Wednesday, April 10, 2013
Breaking Out in Hives?
Hives- the very thought of these itchy, raised, red splotches make me start to squirm and scratch. With our oak allergy season in full bloom here in Austin, we see the full spectrum of allergic complaints- from sneezing, sore throats, dry coughs and itchy eyes to skin reactions such as hives. The medical term for hives is "urticaria". These lesions come and go, and often cause a burning sensation along with the itch.
In the previous blog entry about allergic eye problems, I mentioned that histamine (the substance that causes the redness and itch of allergic reactions) is stored in cellular level containers called mast cells. With urticaria, the basic problem is that these mast cells degranulate, releasing their highly inflammatory contents. The good news is that typical lesions resolve within 24-48 hours, but the bad news is that they can quickly reoccur and become a chronic problem.
But Doctor, what caused my hives? Was it the shrimp I ate yesterday?
Unfortunately, identifying the triggering cause for hives can be extremely challenging, because there are so many different potential culprits. Infections (especially from Strep and mononucleosis), drugs, foods, pollens, chemicals, metabolic disorders (like thyroid) and even rarely underlying cancers can all be to blame. Additionally, urticaria can be triggered physically, from cold or heat, pressure, or sunlight.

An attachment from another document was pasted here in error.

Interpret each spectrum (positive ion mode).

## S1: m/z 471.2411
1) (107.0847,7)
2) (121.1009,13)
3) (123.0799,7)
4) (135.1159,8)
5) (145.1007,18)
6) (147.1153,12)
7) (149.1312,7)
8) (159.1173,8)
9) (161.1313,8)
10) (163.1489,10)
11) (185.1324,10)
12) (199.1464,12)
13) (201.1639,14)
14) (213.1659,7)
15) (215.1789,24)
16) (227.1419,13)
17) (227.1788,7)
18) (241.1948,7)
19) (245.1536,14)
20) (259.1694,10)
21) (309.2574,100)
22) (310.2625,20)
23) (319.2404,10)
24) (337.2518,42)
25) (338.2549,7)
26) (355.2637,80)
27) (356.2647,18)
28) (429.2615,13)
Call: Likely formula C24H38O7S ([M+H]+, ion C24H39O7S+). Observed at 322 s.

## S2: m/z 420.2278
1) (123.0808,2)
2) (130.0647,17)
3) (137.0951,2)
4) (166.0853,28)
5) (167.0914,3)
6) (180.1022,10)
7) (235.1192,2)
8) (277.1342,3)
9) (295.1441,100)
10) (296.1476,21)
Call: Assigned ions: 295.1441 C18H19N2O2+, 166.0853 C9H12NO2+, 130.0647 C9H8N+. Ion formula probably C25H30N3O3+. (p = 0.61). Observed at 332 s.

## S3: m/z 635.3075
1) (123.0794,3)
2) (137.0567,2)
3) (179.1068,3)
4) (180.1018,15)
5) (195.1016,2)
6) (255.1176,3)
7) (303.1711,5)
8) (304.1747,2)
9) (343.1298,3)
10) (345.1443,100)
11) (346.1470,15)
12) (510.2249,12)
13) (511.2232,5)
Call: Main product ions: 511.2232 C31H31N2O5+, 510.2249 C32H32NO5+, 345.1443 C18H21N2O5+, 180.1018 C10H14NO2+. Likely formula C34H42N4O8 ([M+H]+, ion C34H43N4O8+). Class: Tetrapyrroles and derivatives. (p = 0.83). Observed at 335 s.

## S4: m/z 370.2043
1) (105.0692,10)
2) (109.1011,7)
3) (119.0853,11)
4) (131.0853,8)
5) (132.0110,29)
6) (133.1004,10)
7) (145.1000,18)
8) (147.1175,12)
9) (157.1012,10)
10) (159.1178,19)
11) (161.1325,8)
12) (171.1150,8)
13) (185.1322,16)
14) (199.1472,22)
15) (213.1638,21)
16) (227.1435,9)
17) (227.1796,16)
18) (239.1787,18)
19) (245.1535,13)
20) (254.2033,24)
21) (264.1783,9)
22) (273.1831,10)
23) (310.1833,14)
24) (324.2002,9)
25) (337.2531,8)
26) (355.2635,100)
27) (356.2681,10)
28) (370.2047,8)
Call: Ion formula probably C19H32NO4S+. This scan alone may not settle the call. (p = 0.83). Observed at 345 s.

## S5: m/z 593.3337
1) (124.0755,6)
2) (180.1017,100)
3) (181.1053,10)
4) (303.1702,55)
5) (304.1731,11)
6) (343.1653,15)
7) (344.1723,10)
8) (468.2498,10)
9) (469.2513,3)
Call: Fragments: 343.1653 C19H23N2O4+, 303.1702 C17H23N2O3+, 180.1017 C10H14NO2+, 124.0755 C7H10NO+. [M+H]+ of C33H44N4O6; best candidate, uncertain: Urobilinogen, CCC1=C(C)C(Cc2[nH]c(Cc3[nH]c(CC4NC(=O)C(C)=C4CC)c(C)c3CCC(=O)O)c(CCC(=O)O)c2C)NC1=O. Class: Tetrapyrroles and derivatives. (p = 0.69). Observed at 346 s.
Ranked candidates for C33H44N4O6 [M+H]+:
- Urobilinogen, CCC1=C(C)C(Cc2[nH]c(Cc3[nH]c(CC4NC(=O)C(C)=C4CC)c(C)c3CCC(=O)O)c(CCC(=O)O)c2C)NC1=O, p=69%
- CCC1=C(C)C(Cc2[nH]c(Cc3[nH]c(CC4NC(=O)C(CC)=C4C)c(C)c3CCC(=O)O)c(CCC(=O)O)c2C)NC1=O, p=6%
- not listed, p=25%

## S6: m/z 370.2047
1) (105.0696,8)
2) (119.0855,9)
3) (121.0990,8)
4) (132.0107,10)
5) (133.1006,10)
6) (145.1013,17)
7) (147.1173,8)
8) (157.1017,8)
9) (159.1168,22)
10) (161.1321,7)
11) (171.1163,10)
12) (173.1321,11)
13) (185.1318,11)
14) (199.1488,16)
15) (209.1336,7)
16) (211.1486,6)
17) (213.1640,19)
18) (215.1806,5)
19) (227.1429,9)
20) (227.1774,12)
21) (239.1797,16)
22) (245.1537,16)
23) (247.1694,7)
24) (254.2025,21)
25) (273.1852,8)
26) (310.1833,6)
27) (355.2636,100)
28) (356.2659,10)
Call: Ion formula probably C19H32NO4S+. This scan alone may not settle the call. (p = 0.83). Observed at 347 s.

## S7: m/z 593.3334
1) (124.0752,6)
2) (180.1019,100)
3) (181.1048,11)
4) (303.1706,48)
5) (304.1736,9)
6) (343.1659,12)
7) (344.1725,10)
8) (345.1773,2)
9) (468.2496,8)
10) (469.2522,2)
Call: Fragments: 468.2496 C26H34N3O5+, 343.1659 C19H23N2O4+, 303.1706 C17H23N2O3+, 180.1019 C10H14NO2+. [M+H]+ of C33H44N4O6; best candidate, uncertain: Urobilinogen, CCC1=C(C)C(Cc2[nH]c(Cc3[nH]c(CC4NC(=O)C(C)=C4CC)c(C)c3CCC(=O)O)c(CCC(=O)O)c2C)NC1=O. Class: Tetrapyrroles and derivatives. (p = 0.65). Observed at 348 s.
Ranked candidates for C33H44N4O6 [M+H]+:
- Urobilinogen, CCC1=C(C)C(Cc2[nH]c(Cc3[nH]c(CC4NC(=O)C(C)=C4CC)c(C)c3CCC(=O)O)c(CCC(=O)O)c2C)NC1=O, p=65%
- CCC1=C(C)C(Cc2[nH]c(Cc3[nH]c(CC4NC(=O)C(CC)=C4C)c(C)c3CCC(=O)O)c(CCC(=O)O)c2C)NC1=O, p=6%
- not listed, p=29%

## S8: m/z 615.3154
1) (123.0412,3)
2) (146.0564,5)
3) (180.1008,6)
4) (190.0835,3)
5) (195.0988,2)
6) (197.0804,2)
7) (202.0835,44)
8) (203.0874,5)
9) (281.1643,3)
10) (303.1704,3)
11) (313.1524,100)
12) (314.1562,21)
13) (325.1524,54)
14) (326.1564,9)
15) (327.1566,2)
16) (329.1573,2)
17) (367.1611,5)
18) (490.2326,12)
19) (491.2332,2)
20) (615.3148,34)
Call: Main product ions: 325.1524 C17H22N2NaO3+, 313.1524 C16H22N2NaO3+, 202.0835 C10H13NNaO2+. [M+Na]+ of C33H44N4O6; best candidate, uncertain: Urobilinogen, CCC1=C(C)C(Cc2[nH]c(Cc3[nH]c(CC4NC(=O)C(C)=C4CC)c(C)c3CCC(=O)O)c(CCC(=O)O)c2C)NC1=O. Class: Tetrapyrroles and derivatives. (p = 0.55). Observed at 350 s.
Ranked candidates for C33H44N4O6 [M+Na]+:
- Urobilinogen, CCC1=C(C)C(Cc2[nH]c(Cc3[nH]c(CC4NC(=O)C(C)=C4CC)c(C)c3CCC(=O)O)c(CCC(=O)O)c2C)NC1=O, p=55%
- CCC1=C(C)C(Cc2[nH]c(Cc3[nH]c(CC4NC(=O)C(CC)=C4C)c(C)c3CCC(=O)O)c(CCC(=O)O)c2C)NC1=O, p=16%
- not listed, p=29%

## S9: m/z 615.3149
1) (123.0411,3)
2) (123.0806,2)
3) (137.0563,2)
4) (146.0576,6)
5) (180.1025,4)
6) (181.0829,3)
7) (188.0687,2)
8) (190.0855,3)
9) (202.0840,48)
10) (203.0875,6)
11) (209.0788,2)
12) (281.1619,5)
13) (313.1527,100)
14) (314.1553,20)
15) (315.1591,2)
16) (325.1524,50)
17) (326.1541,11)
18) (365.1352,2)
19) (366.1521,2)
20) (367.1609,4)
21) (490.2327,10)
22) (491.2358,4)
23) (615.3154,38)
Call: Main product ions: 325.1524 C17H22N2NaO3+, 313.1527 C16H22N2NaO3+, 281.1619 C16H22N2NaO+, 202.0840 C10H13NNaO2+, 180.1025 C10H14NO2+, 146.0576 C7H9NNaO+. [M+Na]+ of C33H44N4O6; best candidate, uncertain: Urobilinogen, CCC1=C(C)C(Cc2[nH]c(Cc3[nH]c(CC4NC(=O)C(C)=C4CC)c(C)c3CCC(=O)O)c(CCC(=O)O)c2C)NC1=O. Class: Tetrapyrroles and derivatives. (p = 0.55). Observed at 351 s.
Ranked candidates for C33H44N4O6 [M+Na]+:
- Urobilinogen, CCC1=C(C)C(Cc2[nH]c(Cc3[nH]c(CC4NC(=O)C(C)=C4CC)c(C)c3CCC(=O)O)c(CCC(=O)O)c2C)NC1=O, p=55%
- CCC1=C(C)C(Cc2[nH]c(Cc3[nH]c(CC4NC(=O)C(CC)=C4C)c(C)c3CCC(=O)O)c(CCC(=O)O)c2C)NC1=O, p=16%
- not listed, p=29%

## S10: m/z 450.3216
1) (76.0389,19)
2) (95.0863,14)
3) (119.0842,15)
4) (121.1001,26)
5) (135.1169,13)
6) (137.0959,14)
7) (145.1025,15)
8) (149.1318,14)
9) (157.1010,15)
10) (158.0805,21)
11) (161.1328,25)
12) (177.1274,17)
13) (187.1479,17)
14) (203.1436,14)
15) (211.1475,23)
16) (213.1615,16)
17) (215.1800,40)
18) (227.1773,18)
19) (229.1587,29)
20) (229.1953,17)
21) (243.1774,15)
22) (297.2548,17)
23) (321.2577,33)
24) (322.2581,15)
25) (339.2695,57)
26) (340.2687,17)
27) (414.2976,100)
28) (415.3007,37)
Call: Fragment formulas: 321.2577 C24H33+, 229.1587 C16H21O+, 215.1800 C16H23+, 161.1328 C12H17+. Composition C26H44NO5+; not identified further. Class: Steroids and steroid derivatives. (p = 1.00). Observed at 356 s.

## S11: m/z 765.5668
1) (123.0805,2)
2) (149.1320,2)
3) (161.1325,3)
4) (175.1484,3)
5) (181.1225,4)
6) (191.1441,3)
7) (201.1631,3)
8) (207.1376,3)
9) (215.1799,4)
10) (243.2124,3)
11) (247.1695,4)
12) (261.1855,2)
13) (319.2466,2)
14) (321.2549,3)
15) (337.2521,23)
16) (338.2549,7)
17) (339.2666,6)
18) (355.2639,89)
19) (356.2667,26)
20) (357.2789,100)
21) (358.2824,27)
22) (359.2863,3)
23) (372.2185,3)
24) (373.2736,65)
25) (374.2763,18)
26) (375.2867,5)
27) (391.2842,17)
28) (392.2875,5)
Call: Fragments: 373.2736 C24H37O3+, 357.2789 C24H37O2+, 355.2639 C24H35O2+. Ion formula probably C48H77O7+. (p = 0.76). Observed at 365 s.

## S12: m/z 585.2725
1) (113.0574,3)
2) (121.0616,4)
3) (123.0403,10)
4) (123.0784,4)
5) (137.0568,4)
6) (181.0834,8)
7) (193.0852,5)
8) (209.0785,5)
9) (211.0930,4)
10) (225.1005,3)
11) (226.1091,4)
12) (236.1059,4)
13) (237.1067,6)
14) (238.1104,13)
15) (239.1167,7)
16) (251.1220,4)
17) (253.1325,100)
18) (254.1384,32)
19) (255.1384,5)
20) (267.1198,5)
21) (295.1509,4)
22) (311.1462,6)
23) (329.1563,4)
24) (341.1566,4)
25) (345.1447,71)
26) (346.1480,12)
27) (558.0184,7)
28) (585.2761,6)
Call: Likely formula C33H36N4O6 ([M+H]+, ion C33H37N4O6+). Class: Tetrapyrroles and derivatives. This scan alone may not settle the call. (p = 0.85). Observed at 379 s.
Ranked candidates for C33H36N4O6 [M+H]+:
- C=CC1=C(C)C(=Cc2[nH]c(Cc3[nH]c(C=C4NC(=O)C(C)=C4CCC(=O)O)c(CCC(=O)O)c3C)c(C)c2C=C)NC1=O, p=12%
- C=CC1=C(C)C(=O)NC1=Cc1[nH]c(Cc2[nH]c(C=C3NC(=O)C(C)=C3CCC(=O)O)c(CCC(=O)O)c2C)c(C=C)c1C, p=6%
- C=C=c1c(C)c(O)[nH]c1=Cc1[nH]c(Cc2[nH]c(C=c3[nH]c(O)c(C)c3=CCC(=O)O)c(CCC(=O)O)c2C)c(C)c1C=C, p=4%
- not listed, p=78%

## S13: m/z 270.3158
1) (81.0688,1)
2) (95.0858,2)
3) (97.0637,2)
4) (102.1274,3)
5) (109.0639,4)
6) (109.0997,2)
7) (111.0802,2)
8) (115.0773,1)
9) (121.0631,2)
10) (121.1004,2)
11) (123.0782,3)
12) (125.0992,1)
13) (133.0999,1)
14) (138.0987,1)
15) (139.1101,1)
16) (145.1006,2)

Treatment focuses on antihistamines initially, and often this is all you will need- especially if this is the first time you have ever had hives. Non-sedating antihistamines are used for daytime, and our old standby diphenhydramine (Benadryl) works well at night for those who need help sleeping. If these medications are not enough, clinicians have stronger medications such as steroids or other histamine receptor blockers that may be added.
What can you do as well? Avoid extreme or sudden changes in temperature, including hot showers. Avoid alcohol and NSAIDS (ibuprofen, naproxen), both of which can aggravate hives. Stay out of the sun. Applying topical calamine lotion provides relief to some people. If you develop a chronic problem, consider keeping a diary to help identify potential triggers. Happily, approximately 70% of people with first time hives will have resolution of their symptoms within three days, regardless of which treatment they use.
BOTTOM LINE: If you break out in hives, start with OTC antihistamines and be assured that it is okay to give yourself a couple days before you head to your doctor, as long as your itching is tolerable.